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How to manage stress incontinence

Tuesday, May 10, 2005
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Incontinence. A word from which we all shy away but which many of the Australian population will experience in their lifetimes. Two million women have a weak bladder from time to time and put up with it in silence, thinking that it's too embarrassing to address — but it needn't be a problem if managed in the right way. The occasionally weak bladder doesn't mean that it is beyond help, and there are ways to deal with cases that are mild to moderate.

Doctors classify weak bladders into two main categories: those caused by stress and those by urge. Here we take a look at how you can self-manage your body to strengthen your bladder.

What is stress incontinence?
Many of us experience a weak bladder from time to time, often when laughing, coughing or sneezing — these are some of the actions that put sudden stress on the bladder. When it is not supported by strong muscles, the sphincter muscle that controls urine flow may temporarily lose its "grip", resulting in bladder weakness.

Isn't it just old people who experience this sort of thing?
No. The majority of people who experience occasional bladder weakness are normal, active and healthy people. The good news is that there are a number of ways in which you can manage your bladder control. Take the signs of a weak bladder seriously — but rest assured it's perfectly normal, and especially for mums over the age of 30.

How is stress incontinence caused?
A common reason for the occasionally weak bladder is natural childbirth, which can affect pelvic support of the uretha (the passage through which we pass urine), and sometimes the urethra's sphincter muscle (the muscle that halts and relaxes the flow of urine from the bladder). It can also be caused by pregnancy itself and even by hormonal changes during the menopause. You could almost say that having a weak bladder is part of being a woman — but it can be managed with a positive attitude and a few simple steps.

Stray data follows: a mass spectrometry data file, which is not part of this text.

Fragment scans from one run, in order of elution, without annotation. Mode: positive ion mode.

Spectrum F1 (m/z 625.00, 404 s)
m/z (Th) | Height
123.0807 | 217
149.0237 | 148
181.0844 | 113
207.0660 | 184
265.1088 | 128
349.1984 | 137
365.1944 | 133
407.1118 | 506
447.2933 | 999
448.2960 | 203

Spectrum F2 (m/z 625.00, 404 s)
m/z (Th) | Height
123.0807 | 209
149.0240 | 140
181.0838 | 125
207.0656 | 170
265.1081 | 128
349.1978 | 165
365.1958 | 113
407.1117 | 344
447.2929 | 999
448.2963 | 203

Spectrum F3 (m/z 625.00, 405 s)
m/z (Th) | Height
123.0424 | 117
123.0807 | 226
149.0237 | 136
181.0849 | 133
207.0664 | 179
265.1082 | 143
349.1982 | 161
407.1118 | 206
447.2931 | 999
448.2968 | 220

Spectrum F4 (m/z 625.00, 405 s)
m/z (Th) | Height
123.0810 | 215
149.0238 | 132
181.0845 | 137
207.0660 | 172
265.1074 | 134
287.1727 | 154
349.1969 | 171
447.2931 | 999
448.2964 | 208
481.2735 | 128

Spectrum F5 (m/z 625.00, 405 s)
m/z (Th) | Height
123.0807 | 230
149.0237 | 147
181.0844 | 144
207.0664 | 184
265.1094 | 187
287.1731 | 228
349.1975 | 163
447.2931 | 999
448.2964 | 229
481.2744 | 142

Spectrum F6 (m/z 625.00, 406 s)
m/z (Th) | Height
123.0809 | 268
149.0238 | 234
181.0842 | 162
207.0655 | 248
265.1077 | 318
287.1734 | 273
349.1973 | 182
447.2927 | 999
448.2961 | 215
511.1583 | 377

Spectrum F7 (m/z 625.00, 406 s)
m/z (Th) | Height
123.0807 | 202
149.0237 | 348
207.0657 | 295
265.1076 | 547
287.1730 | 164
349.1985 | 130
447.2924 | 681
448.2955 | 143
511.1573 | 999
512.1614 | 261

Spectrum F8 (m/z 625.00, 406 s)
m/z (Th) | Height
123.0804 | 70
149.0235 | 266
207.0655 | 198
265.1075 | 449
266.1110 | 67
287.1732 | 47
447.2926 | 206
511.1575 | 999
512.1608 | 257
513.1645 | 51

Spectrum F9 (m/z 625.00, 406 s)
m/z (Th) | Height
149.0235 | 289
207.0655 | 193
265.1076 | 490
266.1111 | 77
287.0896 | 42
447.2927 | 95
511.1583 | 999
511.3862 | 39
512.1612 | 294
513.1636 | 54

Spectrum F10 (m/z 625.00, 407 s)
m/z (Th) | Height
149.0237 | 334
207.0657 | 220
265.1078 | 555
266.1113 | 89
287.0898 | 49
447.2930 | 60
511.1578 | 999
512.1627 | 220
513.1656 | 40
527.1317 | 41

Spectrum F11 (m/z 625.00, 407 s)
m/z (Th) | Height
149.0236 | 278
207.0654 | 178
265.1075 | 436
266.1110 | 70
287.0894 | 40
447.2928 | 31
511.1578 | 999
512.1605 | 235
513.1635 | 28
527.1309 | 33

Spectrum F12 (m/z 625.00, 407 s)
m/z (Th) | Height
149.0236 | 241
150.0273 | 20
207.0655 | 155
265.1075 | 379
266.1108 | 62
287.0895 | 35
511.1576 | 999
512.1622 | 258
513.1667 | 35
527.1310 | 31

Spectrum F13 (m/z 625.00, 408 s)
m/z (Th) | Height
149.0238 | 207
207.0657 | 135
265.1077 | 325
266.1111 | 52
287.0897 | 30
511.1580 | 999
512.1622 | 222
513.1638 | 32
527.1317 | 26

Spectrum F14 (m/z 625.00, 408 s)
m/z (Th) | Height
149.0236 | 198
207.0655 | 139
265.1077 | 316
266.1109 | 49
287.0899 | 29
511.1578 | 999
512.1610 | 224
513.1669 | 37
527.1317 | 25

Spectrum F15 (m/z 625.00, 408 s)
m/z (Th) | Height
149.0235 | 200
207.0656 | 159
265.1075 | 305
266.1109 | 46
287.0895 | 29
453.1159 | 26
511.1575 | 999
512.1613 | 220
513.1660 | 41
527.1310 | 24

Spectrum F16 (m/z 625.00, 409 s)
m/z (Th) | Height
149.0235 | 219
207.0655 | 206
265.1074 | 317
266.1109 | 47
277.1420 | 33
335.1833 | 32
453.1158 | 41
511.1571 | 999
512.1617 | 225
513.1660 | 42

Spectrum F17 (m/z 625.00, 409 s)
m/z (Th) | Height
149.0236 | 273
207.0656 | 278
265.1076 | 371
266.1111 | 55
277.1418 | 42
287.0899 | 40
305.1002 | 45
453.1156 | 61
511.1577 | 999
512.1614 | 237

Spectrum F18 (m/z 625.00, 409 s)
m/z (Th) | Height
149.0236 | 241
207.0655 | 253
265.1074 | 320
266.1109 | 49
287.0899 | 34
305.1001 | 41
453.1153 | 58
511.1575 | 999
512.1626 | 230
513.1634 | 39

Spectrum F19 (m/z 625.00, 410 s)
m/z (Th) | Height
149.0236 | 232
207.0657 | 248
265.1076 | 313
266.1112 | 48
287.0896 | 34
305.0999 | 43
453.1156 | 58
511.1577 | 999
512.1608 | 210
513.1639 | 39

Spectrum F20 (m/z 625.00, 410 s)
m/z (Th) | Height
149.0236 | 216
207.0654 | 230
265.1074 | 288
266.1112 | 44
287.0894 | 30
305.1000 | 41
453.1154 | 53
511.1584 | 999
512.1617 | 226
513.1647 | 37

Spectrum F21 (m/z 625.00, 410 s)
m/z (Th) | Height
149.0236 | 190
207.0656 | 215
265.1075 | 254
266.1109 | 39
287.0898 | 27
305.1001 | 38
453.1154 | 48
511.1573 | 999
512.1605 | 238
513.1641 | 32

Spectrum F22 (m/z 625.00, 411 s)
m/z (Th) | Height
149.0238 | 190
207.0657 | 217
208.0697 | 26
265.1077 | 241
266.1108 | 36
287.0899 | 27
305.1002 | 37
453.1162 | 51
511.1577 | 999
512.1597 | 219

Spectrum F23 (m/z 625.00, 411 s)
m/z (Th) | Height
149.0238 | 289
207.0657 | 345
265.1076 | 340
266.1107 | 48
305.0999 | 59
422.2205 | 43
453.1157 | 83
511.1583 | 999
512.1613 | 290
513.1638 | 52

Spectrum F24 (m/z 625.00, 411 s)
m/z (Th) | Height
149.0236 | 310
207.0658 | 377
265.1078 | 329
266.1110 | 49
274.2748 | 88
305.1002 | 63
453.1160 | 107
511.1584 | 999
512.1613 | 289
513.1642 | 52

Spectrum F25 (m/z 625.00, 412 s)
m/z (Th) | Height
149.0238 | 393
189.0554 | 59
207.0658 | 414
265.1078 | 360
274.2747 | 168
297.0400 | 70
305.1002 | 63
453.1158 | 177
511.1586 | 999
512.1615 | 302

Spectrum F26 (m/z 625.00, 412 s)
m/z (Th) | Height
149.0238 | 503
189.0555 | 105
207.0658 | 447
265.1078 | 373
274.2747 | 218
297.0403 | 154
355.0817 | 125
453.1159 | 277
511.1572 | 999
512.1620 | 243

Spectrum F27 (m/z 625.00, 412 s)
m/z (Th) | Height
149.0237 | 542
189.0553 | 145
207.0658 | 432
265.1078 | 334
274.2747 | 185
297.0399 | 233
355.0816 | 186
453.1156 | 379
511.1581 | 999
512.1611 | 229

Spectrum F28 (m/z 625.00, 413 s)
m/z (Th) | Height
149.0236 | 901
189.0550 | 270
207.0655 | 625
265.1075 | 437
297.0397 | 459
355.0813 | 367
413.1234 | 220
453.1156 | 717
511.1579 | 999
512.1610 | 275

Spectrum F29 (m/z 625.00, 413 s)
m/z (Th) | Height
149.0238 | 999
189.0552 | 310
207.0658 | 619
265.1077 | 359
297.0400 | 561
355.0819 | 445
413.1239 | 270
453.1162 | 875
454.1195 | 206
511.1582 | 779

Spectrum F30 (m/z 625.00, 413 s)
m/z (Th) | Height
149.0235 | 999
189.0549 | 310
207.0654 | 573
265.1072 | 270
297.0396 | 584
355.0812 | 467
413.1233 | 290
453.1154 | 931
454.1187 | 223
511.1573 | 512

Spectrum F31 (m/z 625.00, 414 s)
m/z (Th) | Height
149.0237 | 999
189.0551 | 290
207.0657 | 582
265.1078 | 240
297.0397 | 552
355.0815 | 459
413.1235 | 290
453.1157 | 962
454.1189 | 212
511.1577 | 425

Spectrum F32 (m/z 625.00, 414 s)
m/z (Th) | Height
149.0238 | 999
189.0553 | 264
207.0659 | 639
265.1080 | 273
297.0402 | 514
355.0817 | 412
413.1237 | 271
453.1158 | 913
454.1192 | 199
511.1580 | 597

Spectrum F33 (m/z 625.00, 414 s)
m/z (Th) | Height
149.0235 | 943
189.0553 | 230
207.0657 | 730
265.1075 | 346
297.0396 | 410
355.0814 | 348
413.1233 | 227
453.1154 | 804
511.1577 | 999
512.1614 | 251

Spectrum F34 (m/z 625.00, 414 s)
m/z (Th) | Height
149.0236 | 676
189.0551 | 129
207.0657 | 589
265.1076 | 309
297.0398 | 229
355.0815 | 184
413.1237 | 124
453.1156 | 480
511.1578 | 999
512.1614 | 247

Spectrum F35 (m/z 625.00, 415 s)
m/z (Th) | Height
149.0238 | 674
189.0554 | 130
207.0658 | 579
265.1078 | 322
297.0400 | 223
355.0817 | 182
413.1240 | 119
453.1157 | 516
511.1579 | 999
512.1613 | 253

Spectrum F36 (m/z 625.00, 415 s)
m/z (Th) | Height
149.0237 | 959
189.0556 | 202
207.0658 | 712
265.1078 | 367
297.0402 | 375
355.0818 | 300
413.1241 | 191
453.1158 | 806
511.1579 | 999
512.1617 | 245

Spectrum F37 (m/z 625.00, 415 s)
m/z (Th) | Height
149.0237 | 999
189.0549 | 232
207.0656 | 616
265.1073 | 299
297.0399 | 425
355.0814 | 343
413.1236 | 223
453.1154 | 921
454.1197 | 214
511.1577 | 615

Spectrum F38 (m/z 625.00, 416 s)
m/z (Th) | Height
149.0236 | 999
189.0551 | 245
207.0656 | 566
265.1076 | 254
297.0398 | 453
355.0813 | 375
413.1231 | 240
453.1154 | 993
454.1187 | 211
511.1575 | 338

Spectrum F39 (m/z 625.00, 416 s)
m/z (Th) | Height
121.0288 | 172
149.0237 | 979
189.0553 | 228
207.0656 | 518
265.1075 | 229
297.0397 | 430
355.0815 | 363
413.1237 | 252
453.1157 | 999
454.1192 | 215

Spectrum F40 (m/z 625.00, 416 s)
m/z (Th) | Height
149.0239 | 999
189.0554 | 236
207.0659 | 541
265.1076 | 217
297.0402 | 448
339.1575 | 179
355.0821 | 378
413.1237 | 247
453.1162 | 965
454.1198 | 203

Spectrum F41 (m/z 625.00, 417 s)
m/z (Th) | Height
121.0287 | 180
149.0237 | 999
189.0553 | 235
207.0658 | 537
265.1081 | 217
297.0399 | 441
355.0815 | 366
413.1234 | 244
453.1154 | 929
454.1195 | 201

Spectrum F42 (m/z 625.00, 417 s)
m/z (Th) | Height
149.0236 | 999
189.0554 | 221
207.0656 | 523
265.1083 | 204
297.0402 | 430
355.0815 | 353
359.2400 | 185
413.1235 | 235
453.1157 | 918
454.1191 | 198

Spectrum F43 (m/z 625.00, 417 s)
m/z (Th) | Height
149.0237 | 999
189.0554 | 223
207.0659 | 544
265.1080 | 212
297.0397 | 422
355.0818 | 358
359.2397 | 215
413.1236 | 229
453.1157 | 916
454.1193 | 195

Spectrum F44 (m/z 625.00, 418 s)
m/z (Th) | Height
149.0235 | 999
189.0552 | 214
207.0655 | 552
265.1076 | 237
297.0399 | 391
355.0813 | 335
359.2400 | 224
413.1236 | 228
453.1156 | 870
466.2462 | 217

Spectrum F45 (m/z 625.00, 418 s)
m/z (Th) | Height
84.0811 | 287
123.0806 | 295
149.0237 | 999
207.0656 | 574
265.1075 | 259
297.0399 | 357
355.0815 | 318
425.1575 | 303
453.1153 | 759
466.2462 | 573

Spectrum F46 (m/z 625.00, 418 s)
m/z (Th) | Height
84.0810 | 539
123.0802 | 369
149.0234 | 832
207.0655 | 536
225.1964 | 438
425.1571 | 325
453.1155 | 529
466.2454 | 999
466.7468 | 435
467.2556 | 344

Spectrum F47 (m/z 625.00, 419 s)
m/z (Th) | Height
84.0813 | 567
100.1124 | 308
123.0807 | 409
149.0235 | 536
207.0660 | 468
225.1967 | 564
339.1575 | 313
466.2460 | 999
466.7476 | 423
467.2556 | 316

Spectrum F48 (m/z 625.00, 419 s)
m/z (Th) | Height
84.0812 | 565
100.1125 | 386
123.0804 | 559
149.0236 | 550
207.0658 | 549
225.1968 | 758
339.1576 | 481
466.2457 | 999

How can I help to manage a weak bladder?
Through muscle contraction and relaxation, you can strengthen the muscles that control your bladder, the pelvic floor muscles. These contractions are called Kegel exercises. The great news is that these exercises can also help to improve your enjoyment of sex —a double incentive to try them out.

There are other lifestyle indicators that can help you out, too. Maintaining a healthy weight, stopping smoking and reducing your intake of diuretic fluids such as coffee, cola and alcohol may also help to prevent irritation to your bladder. Some studies have also shown that limiting your intake of citrus fruits, spicy foods, artificial sweeteners and milk products may limit irritation — you might find it helpful to keep a diary of what and when you eat, as well as triggers that result in a weak bladder, for example, sneezing.

Keep an eye on your fibre intake, too, as being constipated may put pressure on your bladder, and learn to go to the toilet regularly to empty your bladder instead of waiting until the last minute when you are literally bursting to go!

Bladder weakness is by its nature unexpected, and for absolute confidence and peace of mind, you may choose to wear pads while at work or while out and about. These days some brands look like sanitary protection and are found in the same aisle too. Pop a packet in your trolley and get cracking on those exercises — worrying about bladder weakness will soon be a thing of the past.

Where can I get further information?
To help you feel more secure, Stayfree® brand has introduced the Advanced Protection™ range. With its DriLock3™ technology, it absorbs up to three times more fluid than a "normal" pad, leaving you feeling dry and fresh.

Visit www.itsmybody.com.au/advanced for your complimentary sample and full information about the range, or call 1800 029 979 for more product information

®™ Trade Mark Johnson & Johnson

And remember, if after three months, regular pelvic floor exercises and dietary management don’t help, seek medical advice from your GP. He or she will be able to advise if you're one of the few people who need further treatment.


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